THE Scottish Government had “no option” but to challenge the UK Government veto of Holyrood’s gender reforms, the cabinet minister in charge of the legislation has said.

Shirley-Anne Somerville also revealed she would publish the legal document kickstarting the challenge after receiving permission from the courts.

She said the Scottish Government petition seeking a judicial review at the Court of Session could be issued as soon as tomorrow in the interests of transparency.

However Ms Somerville rejected a Tory party request to publish the Lord Advocate’s advice to ministers setting out the Government’s prospects of success.

She refused to put a price-tag on the challenge, but said the full costs would be made public once the action, which could ultimately go to the Supreme Court, had concluded. 

Humza Yousaf confirmed last week that, in line with his  vow to SNP members during his party’s leadership contest, he would mount a challenge by an April 17 deadline.

MSPs passed the Gender Recognition Reform (Scotland) Bill before Christmas after a series of bitter, marathon sessions.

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The legislation is intended to simplify and speed up the process for a trans person to change their legal gender.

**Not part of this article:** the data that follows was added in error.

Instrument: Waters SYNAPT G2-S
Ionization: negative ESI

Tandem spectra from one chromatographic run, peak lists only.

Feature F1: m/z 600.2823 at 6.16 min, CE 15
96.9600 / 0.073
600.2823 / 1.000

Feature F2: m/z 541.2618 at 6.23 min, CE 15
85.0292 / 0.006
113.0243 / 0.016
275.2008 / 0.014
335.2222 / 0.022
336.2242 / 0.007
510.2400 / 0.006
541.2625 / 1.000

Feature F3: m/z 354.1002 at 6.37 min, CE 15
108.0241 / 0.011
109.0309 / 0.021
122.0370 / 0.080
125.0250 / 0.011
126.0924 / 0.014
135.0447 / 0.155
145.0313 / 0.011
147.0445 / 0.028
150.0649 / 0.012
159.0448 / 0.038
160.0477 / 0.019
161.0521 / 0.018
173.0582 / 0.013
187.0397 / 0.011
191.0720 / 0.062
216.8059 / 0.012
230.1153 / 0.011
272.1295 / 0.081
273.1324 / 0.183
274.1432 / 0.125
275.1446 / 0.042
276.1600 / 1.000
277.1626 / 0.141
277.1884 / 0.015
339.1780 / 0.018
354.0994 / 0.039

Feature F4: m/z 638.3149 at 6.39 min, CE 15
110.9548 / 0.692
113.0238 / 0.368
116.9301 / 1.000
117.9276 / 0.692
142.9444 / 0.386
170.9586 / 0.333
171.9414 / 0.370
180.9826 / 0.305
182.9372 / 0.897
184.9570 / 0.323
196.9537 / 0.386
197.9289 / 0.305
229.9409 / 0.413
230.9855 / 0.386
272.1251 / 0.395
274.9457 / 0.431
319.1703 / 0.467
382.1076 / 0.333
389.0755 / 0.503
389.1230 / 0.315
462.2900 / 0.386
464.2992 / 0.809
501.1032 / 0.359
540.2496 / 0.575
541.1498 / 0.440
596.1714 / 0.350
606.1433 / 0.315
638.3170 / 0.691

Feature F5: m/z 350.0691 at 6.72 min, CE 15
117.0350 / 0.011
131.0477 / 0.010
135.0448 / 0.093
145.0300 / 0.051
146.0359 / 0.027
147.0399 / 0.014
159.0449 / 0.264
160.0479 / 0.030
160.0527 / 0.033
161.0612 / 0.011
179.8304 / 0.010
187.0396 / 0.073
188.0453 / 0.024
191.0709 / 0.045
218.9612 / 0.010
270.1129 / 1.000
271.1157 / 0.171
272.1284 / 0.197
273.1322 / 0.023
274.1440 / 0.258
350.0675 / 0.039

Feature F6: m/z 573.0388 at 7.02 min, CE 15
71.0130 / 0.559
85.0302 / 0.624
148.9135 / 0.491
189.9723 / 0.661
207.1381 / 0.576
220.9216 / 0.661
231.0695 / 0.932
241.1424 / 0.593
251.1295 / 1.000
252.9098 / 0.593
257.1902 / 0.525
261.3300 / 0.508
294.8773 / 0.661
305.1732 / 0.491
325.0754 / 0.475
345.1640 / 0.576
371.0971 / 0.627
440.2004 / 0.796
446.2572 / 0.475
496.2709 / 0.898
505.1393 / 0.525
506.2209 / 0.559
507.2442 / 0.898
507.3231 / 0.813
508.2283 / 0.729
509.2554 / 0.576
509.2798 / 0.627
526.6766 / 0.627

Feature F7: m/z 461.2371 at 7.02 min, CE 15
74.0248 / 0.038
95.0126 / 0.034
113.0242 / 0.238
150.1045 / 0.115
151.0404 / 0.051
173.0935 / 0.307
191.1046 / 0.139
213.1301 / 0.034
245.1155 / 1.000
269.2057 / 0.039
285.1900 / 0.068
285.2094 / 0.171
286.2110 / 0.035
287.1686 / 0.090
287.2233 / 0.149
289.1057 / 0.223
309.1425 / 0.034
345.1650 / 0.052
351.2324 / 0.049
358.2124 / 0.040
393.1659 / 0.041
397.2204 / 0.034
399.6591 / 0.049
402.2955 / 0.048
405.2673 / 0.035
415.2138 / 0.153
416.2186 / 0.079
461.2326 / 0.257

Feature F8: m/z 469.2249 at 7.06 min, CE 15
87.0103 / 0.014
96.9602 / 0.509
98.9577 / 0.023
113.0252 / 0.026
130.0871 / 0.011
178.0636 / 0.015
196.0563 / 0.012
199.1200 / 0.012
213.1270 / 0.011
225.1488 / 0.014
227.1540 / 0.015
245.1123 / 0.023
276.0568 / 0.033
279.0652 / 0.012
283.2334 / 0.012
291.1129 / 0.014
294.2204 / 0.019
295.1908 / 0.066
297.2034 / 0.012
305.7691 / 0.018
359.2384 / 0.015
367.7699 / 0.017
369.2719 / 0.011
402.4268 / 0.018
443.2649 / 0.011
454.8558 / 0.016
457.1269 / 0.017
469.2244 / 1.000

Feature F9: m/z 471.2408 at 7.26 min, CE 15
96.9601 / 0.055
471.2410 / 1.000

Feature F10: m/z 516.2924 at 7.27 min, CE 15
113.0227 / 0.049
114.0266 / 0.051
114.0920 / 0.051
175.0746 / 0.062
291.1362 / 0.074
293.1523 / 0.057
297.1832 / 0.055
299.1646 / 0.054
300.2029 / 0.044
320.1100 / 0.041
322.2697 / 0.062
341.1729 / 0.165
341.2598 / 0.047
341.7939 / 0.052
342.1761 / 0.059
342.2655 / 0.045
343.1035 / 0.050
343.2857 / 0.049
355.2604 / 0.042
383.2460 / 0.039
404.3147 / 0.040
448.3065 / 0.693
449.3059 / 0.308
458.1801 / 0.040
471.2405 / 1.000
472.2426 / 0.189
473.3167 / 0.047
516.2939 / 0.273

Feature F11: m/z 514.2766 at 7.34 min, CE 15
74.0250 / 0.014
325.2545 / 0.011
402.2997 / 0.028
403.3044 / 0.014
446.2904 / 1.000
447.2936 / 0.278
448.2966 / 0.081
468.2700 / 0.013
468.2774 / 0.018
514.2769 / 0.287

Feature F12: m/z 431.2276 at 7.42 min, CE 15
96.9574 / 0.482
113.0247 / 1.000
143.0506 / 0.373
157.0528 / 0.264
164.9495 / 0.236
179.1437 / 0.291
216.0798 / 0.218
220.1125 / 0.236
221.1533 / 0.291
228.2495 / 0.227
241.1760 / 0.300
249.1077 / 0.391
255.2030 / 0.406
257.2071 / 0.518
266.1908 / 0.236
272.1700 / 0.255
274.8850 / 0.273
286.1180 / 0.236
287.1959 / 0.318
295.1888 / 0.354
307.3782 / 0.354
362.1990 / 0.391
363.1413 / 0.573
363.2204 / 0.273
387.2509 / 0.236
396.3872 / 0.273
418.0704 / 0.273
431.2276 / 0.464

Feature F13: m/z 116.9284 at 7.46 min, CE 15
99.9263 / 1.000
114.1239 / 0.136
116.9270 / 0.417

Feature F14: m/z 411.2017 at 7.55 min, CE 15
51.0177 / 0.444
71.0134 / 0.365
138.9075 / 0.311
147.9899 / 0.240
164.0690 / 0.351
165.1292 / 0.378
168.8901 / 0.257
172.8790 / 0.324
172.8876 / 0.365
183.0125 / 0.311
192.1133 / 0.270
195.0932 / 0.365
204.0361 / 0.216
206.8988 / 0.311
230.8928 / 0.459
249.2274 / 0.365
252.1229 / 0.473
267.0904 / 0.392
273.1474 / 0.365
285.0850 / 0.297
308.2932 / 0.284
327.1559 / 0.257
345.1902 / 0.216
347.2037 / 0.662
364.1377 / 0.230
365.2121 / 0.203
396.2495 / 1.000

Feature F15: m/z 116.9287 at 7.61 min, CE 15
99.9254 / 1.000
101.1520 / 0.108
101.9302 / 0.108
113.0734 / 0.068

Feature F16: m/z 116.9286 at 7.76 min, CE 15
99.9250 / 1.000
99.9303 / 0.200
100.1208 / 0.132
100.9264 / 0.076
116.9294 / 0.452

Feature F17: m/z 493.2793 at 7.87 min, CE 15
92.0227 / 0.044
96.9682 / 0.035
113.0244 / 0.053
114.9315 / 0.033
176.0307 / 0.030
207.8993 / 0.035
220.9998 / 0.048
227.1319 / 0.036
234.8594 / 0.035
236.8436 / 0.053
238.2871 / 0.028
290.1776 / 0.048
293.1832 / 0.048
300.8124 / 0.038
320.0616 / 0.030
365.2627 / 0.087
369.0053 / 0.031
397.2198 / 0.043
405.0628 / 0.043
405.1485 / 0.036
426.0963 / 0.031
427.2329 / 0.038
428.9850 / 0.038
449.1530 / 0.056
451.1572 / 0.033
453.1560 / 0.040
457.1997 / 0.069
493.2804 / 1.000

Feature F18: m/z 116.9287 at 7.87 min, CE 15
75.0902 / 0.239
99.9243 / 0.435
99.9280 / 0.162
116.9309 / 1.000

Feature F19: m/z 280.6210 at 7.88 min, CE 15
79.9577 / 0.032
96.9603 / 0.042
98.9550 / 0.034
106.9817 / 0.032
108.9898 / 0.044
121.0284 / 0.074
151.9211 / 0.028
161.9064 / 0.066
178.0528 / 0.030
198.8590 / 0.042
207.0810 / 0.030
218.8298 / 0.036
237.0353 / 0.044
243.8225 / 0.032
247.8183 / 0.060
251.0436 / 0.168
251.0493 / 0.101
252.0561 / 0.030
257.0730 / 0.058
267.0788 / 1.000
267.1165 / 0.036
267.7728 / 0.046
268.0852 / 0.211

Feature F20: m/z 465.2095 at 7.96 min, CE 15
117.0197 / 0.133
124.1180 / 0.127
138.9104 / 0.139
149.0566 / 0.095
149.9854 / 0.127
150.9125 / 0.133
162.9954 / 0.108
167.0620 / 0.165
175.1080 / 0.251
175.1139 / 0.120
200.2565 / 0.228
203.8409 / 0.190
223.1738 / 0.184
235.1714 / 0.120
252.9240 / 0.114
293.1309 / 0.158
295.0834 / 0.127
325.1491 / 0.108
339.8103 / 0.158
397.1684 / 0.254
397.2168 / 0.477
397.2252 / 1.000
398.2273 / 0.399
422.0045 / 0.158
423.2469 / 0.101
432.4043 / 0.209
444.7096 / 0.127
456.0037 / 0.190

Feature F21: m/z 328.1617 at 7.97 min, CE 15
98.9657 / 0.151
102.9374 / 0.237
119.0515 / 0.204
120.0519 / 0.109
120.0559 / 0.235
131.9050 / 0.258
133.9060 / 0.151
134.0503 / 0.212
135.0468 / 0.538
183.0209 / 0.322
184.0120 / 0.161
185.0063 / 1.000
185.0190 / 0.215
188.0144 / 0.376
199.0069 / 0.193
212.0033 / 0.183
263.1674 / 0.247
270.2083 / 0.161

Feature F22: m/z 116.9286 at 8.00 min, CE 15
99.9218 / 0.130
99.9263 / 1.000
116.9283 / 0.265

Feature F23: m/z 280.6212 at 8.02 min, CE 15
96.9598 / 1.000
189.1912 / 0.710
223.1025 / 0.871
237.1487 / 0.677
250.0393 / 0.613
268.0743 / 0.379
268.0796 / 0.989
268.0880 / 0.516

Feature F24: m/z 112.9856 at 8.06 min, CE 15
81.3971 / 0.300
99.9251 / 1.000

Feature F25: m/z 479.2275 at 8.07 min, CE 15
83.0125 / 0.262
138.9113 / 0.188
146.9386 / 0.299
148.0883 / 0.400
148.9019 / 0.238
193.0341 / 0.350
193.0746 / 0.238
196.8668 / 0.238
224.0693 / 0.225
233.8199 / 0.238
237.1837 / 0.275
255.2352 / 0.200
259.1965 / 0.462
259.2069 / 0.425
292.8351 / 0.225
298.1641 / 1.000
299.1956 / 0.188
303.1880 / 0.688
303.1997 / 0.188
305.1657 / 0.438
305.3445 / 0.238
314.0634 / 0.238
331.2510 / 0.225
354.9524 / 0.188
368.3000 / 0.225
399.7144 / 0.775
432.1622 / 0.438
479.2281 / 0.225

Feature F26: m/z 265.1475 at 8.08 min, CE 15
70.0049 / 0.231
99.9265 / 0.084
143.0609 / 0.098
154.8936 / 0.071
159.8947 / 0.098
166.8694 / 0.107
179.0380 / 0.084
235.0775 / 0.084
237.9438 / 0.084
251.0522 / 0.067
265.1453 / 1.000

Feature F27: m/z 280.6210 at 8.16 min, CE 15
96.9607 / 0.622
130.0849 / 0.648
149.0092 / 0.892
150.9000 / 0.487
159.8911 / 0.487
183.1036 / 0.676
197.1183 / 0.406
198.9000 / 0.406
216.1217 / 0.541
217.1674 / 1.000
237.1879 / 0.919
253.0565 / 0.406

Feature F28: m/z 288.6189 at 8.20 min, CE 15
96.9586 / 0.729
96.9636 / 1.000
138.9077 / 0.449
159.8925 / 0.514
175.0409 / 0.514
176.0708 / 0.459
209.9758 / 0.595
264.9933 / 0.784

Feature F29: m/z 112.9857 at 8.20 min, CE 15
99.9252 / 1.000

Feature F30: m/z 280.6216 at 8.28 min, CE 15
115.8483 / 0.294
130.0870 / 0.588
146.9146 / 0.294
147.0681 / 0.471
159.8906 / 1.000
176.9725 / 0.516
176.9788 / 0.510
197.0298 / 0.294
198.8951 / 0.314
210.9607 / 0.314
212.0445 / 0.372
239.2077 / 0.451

It would end the need for a medical diagnosis and rely instead on self-identification, cut the time from two years to six months, and lower the age threshold from 18 to 16. 

Advocates said it was an overdue piece of administrative reform that would improve a system that stigmatised and mistreated transgender people. 

However critics said it would undermine women’s rights and jeopardise single-sex spaces by making it impossible to exclude predatory biological males masquerading as women.

In January, the Scottish Secretary Alister Jack blocked the GRR Bill from becoming law by making an order under Section 35 of the 1998 Scotland Act for the first time.

He argued that although the Bill covered a devolved area, it would nevertheless adversely affect UK-wide equality legislation which was reserved to Westminster.  

The Scottish Government had until the beginning of this week to seek a judicial review at the Court of  Session to challenge the decision-making behind the Section 35 Order.